2843. Determining Income: Bank Deposits Method
In this case, the People are [also] using what is called the bank deposits method to try to prove that the defendant had unreported taxable income. I will now explain the bank deposits method.
If the People prove that: (a) the defendant engaged in an activity that produced taxable income, (b) the defendant periodically deposited money in bank accounts in (his/her) name or under (his/her) control, and (c) the money deposited did not come from nontaxable sources, then you may but are not required to conclude that these bank deposits are taxable income. Nontaxable sources of the bank deposits include gifts, inheritances, loans, or redeposits or transfers of funds between accounts. If you have a reasonable doubt about whether the People have proved (a), (b), or (c), you must find that the People have not proved under the bank deposits method that the defendant had unreported taxable income.
In order to prove that the defendant had unreported taxable income [using the bank deposits method], the People must also prove that the defendant's total taxable bank deposits were substantially greater than the income that the defendant reported on (his/her) tax return for <insert year alleged>.
[There is another factor you may consider in deciding whether the People have proved that the defendant had unreported taxable income under the bank deposits method. If the People have proved beyond a reasonable doubt that: (1) during the year, the defendant spent money from funds not deposited in any bank and (2) those expenditures would not be valid tax deductions, then you may but are not required to conclude that the defendant received money or property during the year. If the People also prove beyond a reasonable doubt that the money or property received did not come from nontaxable sources, then you may but are not required to conclude that the money or property was also taxable income. If you have a reasonable doubt about whether the People have proved any of these factors, you may not take the expenditures into account in applying the bank deposits method.]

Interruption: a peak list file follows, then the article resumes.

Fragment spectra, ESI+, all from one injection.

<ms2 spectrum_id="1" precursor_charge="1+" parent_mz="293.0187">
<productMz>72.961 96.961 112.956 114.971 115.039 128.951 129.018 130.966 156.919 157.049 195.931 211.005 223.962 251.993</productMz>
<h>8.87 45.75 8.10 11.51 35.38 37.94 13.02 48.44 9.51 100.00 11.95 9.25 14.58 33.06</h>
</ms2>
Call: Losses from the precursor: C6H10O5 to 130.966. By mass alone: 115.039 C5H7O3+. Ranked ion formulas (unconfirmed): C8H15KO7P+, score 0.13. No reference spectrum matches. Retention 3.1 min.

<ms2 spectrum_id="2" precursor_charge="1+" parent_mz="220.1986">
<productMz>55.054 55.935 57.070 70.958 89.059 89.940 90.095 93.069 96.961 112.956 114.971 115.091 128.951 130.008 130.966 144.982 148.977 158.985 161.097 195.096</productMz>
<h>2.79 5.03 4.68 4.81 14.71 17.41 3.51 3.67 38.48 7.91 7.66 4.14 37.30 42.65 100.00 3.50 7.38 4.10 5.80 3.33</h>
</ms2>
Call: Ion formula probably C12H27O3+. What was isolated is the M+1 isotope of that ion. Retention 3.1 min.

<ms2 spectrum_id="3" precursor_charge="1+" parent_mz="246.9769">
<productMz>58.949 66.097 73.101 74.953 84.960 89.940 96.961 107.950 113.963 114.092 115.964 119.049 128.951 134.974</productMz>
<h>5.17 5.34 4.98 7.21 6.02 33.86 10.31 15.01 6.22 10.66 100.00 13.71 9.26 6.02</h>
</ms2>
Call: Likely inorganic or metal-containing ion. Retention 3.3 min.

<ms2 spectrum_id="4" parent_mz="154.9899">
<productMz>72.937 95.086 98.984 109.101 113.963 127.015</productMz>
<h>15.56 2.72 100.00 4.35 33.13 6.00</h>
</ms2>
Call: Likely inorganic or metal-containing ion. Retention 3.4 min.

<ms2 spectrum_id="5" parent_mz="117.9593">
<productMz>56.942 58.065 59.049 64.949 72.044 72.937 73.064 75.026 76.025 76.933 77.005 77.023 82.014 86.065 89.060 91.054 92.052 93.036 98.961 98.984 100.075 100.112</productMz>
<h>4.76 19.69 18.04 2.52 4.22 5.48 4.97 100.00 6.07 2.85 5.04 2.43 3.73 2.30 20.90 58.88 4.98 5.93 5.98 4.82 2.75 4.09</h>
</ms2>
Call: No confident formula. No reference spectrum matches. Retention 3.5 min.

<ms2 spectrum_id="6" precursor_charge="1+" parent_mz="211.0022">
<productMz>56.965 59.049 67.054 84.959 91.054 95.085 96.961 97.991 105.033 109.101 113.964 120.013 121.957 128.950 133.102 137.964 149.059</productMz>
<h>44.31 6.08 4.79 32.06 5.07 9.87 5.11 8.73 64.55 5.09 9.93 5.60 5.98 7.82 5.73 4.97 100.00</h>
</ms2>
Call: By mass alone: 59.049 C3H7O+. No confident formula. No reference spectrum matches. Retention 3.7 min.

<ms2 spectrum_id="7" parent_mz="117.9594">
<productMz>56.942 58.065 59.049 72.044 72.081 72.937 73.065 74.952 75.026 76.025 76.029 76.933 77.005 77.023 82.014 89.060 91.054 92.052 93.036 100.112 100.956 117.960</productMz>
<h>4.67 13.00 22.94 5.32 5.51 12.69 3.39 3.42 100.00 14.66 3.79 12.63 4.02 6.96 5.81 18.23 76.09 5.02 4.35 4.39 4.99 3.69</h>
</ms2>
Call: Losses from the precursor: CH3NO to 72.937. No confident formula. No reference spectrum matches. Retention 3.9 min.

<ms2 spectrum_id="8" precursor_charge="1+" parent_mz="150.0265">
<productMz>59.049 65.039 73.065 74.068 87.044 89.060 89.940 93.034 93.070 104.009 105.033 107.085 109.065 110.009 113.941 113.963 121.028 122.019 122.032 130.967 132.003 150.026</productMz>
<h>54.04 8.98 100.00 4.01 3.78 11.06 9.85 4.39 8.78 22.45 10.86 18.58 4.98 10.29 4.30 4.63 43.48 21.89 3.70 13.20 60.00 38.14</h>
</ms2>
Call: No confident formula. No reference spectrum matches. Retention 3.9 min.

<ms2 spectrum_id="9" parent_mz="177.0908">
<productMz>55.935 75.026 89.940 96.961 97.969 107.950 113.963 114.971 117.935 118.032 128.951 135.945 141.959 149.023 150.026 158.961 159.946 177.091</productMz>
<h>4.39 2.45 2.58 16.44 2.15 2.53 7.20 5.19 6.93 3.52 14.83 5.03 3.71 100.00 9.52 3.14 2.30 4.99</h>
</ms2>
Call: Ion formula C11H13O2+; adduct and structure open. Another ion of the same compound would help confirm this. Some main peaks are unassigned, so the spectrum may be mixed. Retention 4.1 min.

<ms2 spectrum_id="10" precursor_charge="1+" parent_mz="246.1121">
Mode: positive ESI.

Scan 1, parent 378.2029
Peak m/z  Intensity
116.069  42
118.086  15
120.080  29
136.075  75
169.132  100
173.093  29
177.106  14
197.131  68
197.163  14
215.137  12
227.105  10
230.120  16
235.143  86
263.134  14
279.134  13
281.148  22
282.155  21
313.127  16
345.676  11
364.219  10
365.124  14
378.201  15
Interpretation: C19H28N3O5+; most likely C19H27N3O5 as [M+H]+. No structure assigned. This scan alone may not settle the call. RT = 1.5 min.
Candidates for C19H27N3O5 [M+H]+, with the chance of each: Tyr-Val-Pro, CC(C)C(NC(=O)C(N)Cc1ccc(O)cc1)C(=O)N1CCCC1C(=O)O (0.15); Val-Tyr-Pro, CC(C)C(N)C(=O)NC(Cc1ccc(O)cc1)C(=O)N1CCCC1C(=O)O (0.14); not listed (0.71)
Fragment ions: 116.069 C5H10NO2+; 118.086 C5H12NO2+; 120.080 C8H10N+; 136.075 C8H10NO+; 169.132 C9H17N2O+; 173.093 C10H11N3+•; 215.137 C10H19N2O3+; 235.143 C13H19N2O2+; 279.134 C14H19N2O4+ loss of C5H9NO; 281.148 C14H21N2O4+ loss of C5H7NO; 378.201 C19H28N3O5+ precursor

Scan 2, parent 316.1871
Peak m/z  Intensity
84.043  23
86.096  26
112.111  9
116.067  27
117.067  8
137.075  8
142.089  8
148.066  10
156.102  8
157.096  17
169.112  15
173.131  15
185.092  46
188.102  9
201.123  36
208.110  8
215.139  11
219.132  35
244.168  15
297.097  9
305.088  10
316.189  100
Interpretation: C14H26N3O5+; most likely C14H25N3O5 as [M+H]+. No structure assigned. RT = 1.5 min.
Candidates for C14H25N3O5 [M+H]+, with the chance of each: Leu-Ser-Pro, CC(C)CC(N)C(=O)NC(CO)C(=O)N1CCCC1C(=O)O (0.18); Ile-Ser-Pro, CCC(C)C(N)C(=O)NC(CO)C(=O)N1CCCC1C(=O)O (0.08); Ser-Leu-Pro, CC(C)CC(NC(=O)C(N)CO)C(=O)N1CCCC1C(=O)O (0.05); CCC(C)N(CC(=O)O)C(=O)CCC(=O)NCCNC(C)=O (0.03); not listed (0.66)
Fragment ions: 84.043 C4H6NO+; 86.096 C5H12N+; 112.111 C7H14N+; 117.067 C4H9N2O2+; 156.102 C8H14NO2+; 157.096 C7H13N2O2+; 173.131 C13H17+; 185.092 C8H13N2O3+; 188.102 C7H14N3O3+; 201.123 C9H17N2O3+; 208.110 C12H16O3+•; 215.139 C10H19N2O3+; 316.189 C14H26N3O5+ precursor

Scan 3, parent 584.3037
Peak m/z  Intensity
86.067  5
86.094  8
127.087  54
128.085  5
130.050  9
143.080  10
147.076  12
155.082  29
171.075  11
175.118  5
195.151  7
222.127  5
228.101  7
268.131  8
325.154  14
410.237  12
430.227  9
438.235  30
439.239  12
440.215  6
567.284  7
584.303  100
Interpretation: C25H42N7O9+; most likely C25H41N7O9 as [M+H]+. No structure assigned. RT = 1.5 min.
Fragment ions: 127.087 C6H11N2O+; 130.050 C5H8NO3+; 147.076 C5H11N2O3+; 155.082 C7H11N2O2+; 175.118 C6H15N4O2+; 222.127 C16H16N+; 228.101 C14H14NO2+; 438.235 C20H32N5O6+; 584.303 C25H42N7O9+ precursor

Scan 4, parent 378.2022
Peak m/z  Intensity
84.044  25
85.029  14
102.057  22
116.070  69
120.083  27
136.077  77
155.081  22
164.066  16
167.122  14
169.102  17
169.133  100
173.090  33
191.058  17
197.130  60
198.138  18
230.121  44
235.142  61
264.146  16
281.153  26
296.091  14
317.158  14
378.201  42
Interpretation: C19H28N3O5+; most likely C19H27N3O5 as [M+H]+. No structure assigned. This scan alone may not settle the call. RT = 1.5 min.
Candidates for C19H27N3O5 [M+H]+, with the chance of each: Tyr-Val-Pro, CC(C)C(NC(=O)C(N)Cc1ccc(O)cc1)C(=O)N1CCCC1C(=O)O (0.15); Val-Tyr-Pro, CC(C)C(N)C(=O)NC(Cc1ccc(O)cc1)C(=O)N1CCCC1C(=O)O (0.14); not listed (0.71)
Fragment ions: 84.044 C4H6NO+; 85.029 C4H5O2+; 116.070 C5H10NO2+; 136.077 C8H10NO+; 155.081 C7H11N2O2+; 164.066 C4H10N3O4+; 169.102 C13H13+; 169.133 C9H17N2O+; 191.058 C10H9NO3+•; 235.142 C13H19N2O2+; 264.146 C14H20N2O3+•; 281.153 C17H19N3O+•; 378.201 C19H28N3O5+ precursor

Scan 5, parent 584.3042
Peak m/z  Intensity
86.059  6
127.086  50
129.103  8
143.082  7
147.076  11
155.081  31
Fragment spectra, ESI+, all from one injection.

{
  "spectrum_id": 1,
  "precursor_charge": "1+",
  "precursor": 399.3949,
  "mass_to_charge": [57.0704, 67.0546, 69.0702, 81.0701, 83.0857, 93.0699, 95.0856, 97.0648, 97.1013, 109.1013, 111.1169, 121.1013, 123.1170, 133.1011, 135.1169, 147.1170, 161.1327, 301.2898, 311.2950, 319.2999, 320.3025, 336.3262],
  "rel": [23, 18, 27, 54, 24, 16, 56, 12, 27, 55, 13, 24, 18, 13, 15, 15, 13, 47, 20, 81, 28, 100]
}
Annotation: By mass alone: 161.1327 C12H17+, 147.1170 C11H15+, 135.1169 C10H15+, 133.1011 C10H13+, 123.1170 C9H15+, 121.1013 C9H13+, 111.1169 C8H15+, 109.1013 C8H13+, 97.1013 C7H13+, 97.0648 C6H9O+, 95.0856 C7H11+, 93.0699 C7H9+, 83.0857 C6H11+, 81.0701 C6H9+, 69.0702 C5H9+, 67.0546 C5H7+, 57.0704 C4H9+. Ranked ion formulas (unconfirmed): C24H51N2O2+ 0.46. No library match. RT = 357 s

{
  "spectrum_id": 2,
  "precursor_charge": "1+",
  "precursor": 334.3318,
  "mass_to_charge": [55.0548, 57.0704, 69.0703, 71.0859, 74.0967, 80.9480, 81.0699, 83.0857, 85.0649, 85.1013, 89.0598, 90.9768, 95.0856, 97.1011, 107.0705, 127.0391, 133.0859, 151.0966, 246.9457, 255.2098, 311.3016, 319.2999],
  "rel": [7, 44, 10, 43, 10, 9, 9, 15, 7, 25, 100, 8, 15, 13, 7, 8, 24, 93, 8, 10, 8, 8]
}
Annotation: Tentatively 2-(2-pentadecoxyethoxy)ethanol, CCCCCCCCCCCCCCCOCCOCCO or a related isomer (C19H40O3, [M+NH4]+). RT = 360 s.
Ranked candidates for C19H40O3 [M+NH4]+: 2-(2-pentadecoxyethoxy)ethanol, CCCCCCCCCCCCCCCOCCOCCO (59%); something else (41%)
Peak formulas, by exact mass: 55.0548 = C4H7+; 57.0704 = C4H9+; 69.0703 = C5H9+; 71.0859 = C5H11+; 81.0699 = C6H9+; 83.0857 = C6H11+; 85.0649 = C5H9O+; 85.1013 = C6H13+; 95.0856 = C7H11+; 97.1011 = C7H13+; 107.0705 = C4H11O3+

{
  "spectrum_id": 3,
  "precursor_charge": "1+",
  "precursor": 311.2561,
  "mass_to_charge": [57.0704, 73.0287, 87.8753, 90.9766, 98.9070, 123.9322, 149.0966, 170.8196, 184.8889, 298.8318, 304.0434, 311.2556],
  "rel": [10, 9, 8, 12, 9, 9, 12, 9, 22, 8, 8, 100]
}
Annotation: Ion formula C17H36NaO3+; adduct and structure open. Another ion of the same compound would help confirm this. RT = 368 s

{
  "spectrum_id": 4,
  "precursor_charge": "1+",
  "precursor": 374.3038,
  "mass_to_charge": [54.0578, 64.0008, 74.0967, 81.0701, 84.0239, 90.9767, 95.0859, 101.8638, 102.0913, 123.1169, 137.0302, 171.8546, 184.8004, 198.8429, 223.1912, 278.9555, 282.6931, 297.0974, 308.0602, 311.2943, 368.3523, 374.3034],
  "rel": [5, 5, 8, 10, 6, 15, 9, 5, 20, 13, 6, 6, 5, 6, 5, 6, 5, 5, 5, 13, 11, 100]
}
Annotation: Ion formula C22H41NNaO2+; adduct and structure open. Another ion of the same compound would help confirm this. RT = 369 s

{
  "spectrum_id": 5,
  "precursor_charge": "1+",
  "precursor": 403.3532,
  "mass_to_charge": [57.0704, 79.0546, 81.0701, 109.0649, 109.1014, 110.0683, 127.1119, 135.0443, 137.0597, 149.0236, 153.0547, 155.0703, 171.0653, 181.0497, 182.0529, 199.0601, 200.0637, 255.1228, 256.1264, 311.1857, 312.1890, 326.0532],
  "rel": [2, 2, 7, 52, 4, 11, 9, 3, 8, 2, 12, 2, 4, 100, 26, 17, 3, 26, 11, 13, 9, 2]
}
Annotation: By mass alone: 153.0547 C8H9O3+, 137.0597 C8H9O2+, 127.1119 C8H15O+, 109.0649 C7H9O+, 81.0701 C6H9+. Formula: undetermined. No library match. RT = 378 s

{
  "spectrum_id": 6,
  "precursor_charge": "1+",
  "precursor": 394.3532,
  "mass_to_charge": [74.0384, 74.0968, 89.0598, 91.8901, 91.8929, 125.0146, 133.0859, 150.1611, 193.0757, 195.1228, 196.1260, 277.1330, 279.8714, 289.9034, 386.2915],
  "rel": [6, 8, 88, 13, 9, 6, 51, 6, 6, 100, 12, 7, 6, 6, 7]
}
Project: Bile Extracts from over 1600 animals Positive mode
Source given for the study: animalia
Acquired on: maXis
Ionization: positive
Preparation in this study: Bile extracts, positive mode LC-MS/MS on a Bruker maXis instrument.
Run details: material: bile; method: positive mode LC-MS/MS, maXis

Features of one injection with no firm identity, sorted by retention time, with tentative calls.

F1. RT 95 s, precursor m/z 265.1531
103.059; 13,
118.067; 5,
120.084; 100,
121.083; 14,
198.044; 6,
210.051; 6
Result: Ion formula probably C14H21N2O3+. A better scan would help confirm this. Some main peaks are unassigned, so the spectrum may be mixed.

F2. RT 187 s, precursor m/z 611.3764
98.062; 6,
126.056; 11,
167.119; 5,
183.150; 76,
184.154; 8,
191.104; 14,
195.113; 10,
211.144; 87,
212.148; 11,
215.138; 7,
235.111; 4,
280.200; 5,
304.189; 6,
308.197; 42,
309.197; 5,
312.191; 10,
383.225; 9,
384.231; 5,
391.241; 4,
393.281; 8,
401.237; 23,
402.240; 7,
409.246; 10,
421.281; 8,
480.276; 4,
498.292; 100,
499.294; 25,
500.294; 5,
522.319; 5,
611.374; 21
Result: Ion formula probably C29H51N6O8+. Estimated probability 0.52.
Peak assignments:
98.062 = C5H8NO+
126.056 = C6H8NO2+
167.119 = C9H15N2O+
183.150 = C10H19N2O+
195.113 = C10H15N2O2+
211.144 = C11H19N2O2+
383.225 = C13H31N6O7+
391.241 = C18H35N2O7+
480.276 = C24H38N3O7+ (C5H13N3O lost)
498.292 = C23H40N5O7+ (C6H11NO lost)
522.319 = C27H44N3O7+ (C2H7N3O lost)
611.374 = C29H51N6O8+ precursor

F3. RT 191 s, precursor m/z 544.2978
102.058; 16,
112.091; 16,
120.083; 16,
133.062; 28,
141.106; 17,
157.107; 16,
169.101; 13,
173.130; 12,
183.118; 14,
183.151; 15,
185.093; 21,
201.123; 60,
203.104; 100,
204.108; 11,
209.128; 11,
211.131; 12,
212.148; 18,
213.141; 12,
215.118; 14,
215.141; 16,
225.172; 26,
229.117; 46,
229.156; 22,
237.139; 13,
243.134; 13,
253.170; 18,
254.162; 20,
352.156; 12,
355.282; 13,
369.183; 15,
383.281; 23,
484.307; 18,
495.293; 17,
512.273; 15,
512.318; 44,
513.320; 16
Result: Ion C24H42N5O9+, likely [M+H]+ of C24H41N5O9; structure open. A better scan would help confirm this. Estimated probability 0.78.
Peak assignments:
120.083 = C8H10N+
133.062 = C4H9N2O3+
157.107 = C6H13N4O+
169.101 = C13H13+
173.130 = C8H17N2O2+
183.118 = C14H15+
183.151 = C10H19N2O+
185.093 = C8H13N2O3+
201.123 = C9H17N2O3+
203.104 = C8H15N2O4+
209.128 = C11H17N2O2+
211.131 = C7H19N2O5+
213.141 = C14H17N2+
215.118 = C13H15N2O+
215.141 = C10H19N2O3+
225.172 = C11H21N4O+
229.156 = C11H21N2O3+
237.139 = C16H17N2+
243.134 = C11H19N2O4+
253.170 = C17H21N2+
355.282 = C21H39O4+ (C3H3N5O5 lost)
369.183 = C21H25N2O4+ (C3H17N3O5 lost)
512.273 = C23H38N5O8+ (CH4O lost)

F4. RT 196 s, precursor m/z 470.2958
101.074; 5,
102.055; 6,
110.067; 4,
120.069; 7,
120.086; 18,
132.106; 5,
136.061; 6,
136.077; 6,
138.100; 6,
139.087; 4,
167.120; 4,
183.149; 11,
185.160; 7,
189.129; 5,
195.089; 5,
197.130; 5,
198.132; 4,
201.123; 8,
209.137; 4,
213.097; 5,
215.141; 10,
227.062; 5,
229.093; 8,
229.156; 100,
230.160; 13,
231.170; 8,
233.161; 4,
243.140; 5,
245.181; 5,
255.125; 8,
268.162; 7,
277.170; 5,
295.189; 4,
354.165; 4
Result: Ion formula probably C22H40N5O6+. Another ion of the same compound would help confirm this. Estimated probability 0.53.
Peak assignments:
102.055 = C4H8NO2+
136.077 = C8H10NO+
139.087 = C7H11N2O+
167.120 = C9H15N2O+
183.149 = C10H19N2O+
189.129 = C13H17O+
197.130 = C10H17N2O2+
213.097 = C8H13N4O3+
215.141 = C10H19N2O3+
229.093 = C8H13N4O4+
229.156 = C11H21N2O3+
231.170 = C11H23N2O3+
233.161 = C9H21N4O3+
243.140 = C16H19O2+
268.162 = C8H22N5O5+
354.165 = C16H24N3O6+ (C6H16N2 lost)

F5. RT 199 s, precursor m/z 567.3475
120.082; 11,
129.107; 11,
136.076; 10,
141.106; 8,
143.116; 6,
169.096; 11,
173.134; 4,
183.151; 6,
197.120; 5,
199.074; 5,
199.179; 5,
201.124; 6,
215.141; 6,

In order to rely on the bank deposits method of proving taxable income, the People must prove the defendant's cash on hand at the starting point with reasonable certainty. Here the starting point is January 1, <insert year alleged>. Cash on hand is cash that the defendant had in (his/her) possession at the starting point that was not in a bank account. The People do not need to show the exact amount of the cash on hand at the starting point, but the People's claimed cash-on-hand figure must be reasonably certain.
In deciding whether the claimed cash-on-hand figure has been proved with reasonable certainty and whether the People have proved that any money or property the defendant received during the year did not come from nontaxable sources, consider whether law enforcement agents sufficiently investigated all reasonable "leads" concerning the existence and value of other assets and sources of nontaxable income. Law enforcement agents must investigate all reasonable leads that arise during the investigation or that the defendant suggests regarding assets and income. This duty to reasonably investigate applies only to leads that arise during the investigation or to explanations the defendant gives during the investigation. Law enforcement agents are not required to investigate every conceivable asset or source of nontaxable funds.
If you have a reasonable doubt about any of the following:
A. Whether the investigation reasonably pursued or refuted the defendant's explanations or other leads regarding defendant's assets or income during the year,
B. Whether the People have proved the defendant's cash on hand at the beginning of <insert year alleged> to a reasonable degree of certainty,
C. Whether the People have proved that the defendant's total bank deposits, together with any nondeductible expenditures the defendant made during the year, were substantially more than the income that the defendant reported on (his/her) tax return for <insert year alleged>, then you must find that the People have not proved under the bank deposits method that the defendant had unreported taxable income.
[If, on the other hand, you conclude that the defendant did have unreported taxable income, you must still decide whether the People have proved all elements of the crime[s] charged [in Count[s] ].]
If the prosecution is relying on the bank deposits method, the court has a sua sponte duty to give this instruction. (See Holland v. United States (1954) 348 U.S. 121, 129 [75 S.Ct. 127, 99 L.Ed. 150]; United States v. Hall (9th Cir. 1981) 650 F.2d 994, 999.)
The court must also give the appropriate instruction on the elements of the offense charged.
Give the bracketed sentence that begins with "If, on the other hand, you conclude" in every case, unless the court is giving CALCRIM No. 2846, Proof of Unreported Taxable Income: Must Still Prove Elements of Offense.
Bank Deposits Method Explained. United States v. Hall (9th Cir. 1981) 650 F.2d 994, 997, fn. 4; see also Pattern Jury Instructions of the District Judges Association of the Eleventh Circuit, Offense Instruction No. 93.3 (2003); Federal Jury Practice and Instructions, Criminal (5th ed.) § 67.07.
Sua Sponte Duty to Instruct on Method. United States v. Hall (9th Cir. 1981) 650 F.2d 994, 999.
Requirements for Proof. United States v. Conaway (5th Cir. 1993) 11 F.3d 40, 43-44; United States v. Abodeely (8th Cir. 1986) 801 F.2d 1020, 1024; United States v. Boulet (5th Cir. 1978) 577 F.2d 1165, 1167.
(New January 2006)